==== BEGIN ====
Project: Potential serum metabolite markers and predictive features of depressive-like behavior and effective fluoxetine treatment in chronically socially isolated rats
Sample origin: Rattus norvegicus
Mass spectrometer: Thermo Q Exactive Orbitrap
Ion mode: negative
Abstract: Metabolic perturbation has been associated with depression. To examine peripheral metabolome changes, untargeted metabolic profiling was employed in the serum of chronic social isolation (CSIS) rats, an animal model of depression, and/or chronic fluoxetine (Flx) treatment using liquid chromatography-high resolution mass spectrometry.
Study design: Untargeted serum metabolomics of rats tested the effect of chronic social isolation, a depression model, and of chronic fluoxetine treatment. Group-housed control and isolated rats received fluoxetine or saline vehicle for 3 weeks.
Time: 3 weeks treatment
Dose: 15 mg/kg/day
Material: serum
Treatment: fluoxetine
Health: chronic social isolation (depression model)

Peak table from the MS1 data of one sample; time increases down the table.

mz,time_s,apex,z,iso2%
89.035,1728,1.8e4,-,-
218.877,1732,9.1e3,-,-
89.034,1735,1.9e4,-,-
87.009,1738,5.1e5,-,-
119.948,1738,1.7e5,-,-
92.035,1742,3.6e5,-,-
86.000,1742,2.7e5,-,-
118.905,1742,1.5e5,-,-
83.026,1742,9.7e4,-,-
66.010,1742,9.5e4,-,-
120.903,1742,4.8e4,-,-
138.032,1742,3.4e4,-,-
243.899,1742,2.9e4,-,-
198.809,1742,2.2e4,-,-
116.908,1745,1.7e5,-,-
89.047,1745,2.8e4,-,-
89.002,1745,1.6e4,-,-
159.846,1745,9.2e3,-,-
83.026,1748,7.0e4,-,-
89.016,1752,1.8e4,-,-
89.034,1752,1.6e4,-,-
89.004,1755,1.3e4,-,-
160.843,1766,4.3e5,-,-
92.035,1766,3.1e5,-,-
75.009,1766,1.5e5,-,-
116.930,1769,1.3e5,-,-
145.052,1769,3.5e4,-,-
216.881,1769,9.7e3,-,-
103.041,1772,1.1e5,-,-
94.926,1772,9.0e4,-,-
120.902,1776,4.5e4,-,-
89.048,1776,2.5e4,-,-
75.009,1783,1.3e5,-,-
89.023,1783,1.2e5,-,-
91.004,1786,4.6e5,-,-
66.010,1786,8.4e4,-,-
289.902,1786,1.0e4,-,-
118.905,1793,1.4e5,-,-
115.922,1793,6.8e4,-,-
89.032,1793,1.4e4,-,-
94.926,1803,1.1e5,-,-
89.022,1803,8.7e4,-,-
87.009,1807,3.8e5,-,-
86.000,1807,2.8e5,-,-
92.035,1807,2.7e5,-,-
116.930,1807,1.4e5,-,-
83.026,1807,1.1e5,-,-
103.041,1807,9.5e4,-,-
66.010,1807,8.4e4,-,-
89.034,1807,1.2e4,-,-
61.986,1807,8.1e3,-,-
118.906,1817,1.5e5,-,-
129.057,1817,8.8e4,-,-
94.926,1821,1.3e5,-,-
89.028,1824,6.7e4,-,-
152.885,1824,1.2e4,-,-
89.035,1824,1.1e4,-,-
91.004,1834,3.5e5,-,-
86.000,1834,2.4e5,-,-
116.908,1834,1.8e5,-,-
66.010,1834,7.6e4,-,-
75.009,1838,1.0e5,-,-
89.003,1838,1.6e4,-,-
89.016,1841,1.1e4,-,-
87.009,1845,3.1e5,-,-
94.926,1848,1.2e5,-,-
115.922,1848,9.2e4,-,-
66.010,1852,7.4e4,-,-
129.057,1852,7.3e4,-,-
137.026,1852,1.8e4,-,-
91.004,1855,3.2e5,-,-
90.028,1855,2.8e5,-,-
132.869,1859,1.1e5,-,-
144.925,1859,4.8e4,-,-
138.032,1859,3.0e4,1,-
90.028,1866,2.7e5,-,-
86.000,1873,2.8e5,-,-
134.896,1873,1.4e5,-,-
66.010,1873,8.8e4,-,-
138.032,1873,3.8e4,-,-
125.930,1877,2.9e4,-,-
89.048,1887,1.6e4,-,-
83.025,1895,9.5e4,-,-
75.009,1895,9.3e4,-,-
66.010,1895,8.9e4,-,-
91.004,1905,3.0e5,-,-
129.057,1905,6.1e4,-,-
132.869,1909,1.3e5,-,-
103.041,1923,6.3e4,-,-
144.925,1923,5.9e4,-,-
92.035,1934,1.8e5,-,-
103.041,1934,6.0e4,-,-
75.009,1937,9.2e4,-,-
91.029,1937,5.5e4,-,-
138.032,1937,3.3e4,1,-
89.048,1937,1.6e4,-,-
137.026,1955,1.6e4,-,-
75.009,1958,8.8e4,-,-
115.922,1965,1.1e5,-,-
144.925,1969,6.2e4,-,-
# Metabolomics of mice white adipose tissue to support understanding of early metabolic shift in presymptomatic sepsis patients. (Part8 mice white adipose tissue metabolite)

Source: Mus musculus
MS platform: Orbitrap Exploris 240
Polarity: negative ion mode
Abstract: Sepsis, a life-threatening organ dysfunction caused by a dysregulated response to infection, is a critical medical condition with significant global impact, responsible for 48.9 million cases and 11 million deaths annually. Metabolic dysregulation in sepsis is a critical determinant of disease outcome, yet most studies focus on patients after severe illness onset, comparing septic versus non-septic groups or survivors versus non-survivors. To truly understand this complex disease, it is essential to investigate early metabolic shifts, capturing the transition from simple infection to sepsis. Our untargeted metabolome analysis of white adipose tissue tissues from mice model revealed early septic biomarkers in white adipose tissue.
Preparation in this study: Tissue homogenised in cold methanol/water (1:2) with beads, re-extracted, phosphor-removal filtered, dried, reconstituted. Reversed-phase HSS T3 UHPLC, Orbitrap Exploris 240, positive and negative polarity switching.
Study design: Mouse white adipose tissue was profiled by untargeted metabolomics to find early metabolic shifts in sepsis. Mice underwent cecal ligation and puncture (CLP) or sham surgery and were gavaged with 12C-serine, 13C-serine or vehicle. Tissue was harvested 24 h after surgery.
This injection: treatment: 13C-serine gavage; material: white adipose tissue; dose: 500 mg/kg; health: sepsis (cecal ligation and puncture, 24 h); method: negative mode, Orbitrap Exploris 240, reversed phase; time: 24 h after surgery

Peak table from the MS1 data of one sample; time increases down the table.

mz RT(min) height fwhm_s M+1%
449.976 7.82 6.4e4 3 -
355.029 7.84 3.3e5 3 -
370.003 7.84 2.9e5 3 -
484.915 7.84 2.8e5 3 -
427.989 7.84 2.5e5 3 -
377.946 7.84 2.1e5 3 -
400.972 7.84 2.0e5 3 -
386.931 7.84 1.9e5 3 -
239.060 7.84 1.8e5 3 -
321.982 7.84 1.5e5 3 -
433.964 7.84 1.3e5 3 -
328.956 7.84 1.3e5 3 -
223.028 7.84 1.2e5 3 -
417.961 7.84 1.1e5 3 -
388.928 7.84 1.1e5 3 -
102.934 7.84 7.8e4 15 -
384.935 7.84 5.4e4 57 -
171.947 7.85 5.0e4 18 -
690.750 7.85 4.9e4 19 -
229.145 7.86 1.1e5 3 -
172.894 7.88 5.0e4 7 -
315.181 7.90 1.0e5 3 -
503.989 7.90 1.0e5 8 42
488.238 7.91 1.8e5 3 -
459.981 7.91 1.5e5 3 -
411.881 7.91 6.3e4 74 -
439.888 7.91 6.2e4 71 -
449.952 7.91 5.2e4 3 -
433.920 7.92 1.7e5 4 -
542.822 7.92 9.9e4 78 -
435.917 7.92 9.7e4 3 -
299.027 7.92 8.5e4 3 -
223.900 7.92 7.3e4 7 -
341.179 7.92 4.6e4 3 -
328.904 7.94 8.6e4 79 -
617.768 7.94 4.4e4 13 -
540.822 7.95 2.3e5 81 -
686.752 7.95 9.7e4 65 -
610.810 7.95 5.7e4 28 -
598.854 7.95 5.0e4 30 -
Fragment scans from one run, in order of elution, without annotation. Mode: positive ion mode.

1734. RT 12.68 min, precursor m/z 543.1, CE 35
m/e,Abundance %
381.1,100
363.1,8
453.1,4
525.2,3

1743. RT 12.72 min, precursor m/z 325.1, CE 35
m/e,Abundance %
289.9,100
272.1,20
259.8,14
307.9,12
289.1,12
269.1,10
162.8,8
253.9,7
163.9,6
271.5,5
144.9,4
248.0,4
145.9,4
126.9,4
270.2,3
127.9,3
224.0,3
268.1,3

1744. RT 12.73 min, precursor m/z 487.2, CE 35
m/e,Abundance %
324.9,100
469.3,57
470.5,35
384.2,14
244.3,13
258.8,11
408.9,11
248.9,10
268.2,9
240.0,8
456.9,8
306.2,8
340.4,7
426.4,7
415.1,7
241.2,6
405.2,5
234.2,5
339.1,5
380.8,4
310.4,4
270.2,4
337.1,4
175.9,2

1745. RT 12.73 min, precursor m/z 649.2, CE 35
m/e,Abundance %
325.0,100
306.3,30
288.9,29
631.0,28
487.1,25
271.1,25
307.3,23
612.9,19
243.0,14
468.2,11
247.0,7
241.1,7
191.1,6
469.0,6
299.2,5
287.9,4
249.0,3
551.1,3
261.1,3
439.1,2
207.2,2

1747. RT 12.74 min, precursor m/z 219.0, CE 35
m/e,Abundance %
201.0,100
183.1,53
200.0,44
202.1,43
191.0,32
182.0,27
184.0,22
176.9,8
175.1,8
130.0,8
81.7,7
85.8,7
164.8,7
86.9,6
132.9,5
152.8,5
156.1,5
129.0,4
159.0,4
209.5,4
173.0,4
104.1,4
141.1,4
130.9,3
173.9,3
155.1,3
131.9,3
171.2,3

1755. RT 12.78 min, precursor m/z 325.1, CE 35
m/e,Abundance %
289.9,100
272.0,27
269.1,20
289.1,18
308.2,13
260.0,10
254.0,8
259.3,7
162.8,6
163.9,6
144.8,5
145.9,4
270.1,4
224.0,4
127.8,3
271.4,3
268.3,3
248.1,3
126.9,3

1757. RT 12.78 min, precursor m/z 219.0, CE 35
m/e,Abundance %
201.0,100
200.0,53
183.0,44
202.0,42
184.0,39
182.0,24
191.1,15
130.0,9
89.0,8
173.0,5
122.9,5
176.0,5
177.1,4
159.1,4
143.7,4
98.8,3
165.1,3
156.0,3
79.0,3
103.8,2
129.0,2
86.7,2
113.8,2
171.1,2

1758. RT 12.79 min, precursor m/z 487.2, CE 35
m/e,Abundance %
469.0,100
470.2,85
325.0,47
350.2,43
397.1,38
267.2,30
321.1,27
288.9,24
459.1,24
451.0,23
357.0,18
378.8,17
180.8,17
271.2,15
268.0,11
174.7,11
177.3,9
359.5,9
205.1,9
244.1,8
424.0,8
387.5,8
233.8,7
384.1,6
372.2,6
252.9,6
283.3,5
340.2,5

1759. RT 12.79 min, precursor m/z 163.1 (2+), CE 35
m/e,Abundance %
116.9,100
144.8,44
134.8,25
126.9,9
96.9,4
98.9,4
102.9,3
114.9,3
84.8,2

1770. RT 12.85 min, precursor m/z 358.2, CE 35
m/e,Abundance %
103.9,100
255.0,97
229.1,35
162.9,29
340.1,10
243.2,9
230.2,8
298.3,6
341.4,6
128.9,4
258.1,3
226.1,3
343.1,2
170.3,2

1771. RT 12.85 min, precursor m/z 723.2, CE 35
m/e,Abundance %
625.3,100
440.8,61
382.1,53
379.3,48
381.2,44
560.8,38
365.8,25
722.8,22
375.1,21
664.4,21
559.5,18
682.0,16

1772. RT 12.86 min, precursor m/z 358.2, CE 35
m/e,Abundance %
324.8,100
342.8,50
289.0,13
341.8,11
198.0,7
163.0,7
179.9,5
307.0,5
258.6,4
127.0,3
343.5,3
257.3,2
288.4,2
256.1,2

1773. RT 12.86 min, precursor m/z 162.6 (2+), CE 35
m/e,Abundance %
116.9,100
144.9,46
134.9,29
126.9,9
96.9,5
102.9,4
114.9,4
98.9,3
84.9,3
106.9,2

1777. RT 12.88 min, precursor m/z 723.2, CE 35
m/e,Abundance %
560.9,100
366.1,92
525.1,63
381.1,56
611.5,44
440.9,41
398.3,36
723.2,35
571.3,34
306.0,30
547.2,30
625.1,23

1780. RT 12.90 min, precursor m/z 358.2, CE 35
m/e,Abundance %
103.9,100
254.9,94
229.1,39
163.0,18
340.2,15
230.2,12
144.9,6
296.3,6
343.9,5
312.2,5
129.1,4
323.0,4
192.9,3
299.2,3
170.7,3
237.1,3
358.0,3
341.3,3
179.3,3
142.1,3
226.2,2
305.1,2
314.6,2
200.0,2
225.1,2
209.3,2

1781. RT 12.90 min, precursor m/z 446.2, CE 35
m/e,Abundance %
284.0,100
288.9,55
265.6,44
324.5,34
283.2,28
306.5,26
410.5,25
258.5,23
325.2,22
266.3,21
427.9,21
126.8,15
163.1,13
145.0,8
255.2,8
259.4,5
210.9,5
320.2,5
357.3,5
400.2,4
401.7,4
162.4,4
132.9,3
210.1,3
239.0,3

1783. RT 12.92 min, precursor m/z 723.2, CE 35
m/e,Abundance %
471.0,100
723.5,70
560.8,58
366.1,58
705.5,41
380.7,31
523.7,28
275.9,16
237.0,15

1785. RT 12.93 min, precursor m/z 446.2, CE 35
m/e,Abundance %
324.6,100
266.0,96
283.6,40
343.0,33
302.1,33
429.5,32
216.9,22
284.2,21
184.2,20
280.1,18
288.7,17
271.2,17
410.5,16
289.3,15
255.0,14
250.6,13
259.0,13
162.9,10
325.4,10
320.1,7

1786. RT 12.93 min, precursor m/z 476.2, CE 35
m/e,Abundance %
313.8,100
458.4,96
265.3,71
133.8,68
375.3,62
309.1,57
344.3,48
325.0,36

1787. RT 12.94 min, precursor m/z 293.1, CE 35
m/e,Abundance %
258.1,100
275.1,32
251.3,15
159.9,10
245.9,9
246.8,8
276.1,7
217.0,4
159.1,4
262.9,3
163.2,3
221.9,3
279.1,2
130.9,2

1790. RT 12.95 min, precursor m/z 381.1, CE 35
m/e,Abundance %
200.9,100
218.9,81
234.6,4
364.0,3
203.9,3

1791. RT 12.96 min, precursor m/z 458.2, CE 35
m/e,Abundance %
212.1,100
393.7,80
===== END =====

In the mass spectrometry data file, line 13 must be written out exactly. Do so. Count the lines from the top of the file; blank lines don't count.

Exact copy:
mz,time_s,apex,z,iso2%